I stress over the spots on my face where the foundation’s coverage makes no impact. My thoughts swirl for hours after those pants won’t button. I wonder if everyone can actually see the belly flab I’m trying to hide behind the mid-section wrinkles of my tank top. All, because I’m trying. Everyday. I try, try, try to look more like that picture on the magazine cover. I try, try, try to make you think that my skin is smooth, my stomach flat, and my thighs are thin.
I’m a group fitness instructor, a mother of four, and a body image blogger. I write to encourage women who struggle in this arena. I love the way the contributors to this blog have bared their souls (and their stomachs) to encourage other women that we are more than what we look like on the outside. I appreciate the stories they’ve shared: the confessions of struggle with accepting the changes motherhood has reeked on their physiques. The tales of surrender to the new mommy bod, and realizing that culture’s standard of beauty is ridiculous and unattainable move us all to be a little kinder to ourselves and remember the great “cause” that bestowed this new shape upon us. But, I think there’s a bigger question that all women, everywhere, need to answer on the issue of body image.
That is: Why?
Why is beauty, size, shape…what we look like on the outside so important to so many? I think the answer is found in asking our hearts a question. What do I believe in my heart that more beauty will give me? Does a smaller dress size equate to a better marriage? Happier kids? A more peaceful life? Does a thigh gap mean that my financial situation will improve or my friends will be more faithful? The truth is: of course not. All you have to do is read the tabloids to see that even the beautiful go bankrupt, lose children, suffer from addictions used to soothe great unhappiness, and have failed marriages. But, fellow mommy, if you still struggle. If you’ve heard every line about “loving your body” and “making peace” with your new shape and you are still frustrated. Still trying. Still hung up on how to look better. I encourage you to ask why. I’m a bit of an anomaly in the body image camp. I actually don’t believe you have to love your body. Because, to be honest: I don’t love mine. I wish my thighs didn’t touch. I wish that any amount of tricep presses would make my arms jiggle less. I wish my eyes were bigger and my nose was thinner. But, I’m not stuck there anymore. I’m not consumed in a battle to be beautiful because I’ve grown to realize that my appearance isn’t where my value is found. And, that if I try to find value, happiness, and joy in the way I look…it doesn’t deliver. Fellow mom, you are more than your dress size, scars and cellulite.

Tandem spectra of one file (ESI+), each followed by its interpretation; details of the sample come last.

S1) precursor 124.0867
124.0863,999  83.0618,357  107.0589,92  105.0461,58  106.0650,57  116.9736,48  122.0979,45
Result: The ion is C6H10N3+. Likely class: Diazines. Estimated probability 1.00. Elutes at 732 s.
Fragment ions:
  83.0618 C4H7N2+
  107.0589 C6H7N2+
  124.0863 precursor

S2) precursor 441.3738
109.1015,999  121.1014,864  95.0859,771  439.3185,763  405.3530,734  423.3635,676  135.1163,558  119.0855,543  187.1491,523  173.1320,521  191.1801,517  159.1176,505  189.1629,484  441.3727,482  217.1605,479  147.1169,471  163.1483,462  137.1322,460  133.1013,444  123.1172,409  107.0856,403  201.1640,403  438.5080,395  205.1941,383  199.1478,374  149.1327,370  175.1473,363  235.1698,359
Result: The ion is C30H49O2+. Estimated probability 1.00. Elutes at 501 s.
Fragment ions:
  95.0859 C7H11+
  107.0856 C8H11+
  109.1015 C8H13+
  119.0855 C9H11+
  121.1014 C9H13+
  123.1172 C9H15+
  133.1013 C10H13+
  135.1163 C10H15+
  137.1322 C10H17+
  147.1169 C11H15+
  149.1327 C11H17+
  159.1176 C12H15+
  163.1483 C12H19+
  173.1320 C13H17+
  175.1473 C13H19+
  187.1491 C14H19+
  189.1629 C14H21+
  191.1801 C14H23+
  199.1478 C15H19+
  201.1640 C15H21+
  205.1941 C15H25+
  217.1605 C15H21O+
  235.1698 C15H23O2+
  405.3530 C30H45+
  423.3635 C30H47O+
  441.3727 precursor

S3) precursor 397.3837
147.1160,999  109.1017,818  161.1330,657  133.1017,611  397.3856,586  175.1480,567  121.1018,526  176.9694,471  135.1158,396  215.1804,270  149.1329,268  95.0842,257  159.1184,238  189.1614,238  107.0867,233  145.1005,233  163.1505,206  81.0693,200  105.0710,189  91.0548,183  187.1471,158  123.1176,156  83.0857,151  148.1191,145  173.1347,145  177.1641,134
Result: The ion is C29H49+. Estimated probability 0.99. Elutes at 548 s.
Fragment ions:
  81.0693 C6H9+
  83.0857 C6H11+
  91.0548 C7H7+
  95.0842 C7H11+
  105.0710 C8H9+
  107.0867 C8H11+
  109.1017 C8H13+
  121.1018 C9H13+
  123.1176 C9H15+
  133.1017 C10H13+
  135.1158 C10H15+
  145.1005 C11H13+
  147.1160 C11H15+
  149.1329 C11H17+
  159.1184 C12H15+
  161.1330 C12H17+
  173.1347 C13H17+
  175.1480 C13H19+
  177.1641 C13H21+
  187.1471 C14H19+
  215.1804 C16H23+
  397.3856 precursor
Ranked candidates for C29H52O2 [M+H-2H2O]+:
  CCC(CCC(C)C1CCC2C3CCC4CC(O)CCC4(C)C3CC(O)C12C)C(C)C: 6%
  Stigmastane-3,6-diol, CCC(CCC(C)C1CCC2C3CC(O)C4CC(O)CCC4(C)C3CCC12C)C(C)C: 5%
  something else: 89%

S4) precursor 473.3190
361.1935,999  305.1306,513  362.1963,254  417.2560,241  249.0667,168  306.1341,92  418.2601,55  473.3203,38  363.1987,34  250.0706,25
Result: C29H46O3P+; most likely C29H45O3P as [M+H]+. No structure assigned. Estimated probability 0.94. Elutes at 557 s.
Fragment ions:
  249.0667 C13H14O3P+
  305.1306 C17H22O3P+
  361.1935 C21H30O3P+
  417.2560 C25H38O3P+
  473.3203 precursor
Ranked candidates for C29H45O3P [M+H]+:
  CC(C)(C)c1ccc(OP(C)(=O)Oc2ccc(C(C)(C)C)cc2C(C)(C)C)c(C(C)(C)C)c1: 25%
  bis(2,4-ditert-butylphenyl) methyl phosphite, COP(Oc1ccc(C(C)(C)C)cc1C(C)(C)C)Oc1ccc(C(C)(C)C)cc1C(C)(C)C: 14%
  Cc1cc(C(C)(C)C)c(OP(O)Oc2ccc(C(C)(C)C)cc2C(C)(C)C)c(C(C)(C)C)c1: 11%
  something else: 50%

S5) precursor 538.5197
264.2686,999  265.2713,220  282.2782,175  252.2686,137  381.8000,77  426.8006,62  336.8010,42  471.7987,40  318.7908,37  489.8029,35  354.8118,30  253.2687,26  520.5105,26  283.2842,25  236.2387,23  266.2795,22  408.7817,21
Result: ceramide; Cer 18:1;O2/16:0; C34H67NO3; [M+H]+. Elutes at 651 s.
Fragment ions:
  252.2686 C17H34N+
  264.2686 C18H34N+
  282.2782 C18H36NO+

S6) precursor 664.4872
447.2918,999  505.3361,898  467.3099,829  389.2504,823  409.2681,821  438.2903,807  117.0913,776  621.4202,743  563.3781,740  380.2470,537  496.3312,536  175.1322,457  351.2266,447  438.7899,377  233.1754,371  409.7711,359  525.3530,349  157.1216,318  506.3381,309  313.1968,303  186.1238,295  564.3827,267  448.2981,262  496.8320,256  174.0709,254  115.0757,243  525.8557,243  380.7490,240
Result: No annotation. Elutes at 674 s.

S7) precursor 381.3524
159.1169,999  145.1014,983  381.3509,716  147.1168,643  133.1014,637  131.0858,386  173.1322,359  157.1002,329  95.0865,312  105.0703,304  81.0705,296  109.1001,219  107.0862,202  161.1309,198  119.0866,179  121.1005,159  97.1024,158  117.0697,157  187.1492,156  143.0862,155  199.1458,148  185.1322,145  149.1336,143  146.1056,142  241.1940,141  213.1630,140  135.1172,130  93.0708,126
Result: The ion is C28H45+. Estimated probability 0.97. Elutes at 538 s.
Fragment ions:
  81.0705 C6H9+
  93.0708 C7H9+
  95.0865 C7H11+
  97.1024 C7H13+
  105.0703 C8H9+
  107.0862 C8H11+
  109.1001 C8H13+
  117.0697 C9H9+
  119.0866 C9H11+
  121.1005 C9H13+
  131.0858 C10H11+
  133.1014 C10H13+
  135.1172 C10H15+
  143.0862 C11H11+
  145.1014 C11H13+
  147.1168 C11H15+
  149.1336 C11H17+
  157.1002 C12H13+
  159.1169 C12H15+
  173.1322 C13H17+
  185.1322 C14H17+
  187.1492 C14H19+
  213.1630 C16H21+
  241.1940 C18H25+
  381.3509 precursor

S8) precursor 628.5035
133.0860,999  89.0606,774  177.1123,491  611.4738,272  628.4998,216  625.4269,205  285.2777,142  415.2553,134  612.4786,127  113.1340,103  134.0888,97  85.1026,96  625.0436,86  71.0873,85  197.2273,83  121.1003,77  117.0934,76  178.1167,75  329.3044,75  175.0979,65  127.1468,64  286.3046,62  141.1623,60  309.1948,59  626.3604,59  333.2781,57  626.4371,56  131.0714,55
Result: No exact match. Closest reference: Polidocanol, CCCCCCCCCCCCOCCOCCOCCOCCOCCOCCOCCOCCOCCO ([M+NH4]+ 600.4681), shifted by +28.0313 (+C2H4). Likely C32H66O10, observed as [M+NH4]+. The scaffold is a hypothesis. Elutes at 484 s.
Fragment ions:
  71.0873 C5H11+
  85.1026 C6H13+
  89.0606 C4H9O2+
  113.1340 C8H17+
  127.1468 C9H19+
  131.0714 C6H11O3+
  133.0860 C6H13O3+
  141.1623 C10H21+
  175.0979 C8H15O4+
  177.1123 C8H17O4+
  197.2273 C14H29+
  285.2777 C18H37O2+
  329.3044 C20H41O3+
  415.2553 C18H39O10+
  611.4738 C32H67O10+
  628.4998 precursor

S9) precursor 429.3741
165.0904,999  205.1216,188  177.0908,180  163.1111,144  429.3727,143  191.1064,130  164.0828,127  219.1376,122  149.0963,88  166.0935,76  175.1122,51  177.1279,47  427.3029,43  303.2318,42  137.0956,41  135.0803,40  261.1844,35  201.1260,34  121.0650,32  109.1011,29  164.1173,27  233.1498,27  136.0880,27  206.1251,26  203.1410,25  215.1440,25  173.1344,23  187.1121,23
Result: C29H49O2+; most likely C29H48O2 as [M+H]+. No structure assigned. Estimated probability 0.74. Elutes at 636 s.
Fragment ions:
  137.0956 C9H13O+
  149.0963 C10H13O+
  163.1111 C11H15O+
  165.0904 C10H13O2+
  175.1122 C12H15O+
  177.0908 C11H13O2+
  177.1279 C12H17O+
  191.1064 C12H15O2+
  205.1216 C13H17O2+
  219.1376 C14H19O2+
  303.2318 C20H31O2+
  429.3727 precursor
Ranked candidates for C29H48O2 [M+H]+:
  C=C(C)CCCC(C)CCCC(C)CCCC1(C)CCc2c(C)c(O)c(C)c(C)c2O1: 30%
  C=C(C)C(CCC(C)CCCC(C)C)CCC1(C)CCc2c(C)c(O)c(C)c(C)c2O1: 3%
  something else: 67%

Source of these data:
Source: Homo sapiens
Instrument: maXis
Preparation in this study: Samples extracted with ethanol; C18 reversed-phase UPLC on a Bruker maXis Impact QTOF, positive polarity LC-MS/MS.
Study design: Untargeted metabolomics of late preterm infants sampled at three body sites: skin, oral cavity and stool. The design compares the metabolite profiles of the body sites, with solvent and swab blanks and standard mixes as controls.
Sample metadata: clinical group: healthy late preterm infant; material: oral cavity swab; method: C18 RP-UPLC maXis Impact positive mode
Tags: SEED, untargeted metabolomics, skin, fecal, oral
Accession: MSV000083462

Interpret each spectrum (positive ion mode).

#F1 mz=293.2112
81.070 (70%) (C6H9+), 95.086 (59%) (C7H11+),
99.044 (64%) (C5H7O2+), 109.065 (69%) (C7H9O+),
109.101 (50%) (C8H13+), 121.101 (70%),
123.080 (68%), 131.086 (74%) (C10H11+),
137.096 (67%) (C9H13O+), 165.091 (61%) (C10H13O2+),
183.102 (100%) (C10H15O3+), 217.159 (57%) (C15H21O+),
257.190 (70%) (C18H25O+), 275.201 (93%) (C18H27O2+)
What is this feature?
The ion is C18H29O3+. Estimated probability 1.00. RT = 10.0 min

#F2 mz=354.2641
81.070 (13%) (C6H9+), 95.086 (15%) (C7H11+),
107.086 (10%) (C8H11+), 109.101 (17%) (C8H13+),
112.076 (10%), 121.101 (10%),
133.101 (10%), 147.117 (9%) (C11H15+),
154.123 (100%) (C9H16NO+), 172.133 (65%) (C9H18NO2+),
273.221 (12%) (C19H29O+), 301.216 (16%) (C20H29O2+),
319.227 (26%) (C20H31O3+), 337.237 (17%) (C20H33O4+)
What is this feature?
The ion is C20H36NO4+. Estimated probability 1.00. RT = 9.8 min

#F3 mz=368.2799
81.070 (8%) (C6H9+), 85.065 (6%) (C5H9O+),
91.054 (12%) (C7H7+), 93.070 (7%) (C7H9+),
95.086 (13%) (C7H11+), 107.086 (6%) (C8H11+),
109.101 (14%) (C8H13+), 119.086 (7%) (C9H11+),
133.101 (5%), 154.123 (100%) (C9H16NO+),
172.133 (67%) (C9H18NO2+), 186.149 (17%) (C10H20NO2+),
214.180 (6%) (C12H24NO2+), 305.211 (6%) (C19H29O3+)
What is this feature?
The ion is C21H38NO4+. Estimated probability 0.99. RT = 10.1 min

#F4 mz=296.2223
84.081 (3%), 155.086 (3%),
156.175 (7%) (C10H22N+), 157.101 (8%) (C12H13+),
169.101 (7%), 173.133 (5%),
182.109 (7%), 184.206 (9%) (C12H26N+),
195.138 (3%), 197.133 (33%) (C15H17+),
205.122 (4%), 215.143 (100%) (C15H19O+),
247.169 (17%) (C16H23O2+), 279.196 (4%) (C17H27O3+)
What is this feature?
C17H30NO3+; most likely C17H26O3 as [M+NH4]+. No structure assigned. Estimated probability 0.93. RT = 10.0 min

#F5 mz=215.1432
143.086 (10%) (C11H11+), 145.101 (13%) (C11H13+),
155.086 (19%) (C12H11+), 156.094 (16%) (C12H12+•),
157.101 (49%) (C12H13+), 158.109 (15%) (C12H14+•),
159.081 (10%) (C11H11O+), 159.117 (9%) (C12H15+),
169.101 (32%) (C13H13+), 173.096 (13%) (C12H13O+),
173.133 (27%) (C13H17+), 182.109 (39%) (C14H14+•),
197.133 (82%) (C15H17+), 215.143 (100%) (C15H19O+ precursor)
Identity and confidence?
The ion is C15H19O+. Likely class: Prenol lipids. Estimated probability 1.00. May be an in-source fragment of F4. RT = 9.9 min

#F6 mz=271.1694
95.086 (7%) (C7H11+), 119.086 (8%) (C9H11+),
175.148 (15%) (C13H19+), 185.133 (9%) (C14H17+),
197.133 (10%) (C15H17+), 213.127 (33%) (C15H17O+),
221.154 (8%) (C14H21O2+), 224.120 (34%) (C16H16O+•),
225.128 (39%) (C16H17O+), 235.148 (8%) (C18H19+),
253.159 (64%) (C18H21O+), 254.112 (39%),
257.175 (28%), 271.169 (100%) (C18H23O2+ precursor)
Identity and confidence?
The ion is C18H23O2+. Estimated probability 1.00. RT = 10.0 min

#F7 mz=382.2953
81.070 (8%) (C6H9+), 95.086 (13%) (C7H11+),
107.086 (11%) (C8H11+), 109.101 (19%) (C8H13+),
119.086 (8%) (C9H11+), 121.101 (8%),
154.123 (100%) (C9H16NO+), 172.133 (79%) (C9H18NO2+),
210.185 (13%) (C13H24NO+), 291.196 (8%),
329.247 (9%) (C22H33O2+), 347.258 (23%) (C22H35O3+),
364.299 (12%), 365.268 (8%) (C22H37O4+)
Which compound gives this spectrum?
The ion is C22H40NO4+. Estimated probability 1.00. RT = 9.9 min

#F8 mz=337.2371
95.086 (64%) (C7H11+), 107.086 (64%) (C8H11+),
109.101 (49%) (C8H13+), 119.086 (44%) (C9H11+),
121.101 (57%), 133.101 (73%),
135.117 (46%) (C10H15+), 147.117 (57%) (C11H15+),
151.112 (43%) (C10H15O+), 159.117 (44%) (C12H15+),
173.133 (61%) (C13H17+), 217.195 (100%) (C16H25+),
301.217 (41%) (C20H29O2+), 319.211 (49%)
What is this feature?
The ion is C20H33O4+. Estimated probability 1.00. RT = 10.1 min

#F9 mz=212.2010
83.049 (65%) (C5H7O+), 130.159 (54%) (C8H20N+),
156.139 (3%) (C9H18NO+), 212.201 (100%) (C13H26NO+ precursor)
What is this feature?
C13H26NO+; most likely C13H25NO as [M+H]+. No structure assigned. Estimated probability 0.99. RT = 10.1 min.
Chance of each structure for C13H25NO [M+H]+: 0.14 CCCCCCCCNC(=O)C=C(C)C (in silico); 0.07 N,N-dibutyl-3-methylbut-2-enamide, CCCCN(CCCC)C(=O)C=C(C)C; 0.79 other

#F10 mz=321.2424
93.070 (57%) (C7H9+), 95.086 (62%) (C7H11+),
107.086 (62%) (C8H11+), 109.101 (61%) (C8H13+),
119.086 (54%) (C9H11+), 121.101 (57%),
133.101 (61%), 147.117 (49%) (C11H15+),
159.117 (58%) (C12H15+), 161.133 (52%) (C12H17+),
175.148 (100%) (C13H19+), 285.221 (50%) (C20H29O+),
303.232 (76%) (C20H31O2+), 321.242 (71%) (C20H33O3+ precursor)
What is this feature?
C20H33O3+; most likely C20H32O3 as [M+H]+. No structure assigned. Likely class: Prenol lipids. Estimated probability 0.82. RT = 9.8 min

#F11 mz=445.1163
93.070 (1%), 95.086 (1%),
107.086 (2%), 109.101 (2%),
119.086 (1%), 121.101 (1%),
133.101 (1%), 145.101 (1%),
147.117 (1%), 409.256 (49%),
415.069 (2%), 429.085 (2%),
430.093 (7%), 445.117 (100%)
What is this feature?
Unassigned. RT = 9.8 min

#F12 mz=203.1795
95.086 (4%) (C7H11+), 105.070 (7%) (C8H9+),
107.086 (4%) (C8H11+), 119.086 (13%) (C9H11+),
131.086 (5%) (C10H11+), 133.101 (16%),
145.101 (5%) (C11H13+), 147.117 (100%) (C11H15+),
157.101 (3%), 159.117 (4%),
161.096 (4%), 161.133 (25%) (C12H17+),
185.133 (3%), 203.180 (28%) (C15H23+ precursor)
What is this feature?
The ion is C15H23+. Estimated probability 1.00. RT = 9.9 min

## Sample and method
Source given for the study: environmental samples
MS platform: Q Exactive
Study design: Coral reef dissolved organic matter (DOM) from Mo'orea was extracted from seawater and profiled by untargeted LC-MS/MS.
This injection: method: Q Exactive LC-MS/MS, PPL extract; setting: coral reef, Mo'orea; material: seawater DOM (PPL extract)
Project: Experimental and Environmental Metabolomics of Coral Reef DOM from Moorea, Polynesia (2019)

And, you don’t have to try, try, try.
Colbie Caillat did an incredible music video titled “Try” about this struggle. Watch it here!
Written by Heather Creekmore
Heather is passionate about helping women who struggle with their body image and has recently completed her first book on the topic. She’s a group fitness instructor, speaker, mother of four, wife to Eric (a Marine fighter pilot-turned-pastor), and public relations representative for the Dallas Moms Blog. During her single years, Heather spent more than a decade working in politics and non-profit management. She much prefers being a stay-at-home and homeschooling mom (but thinks it’s more difficult!). Follow her blog about body image, motherhood, and faith “Working Out Love” or connect with her via Facebook or Twitter.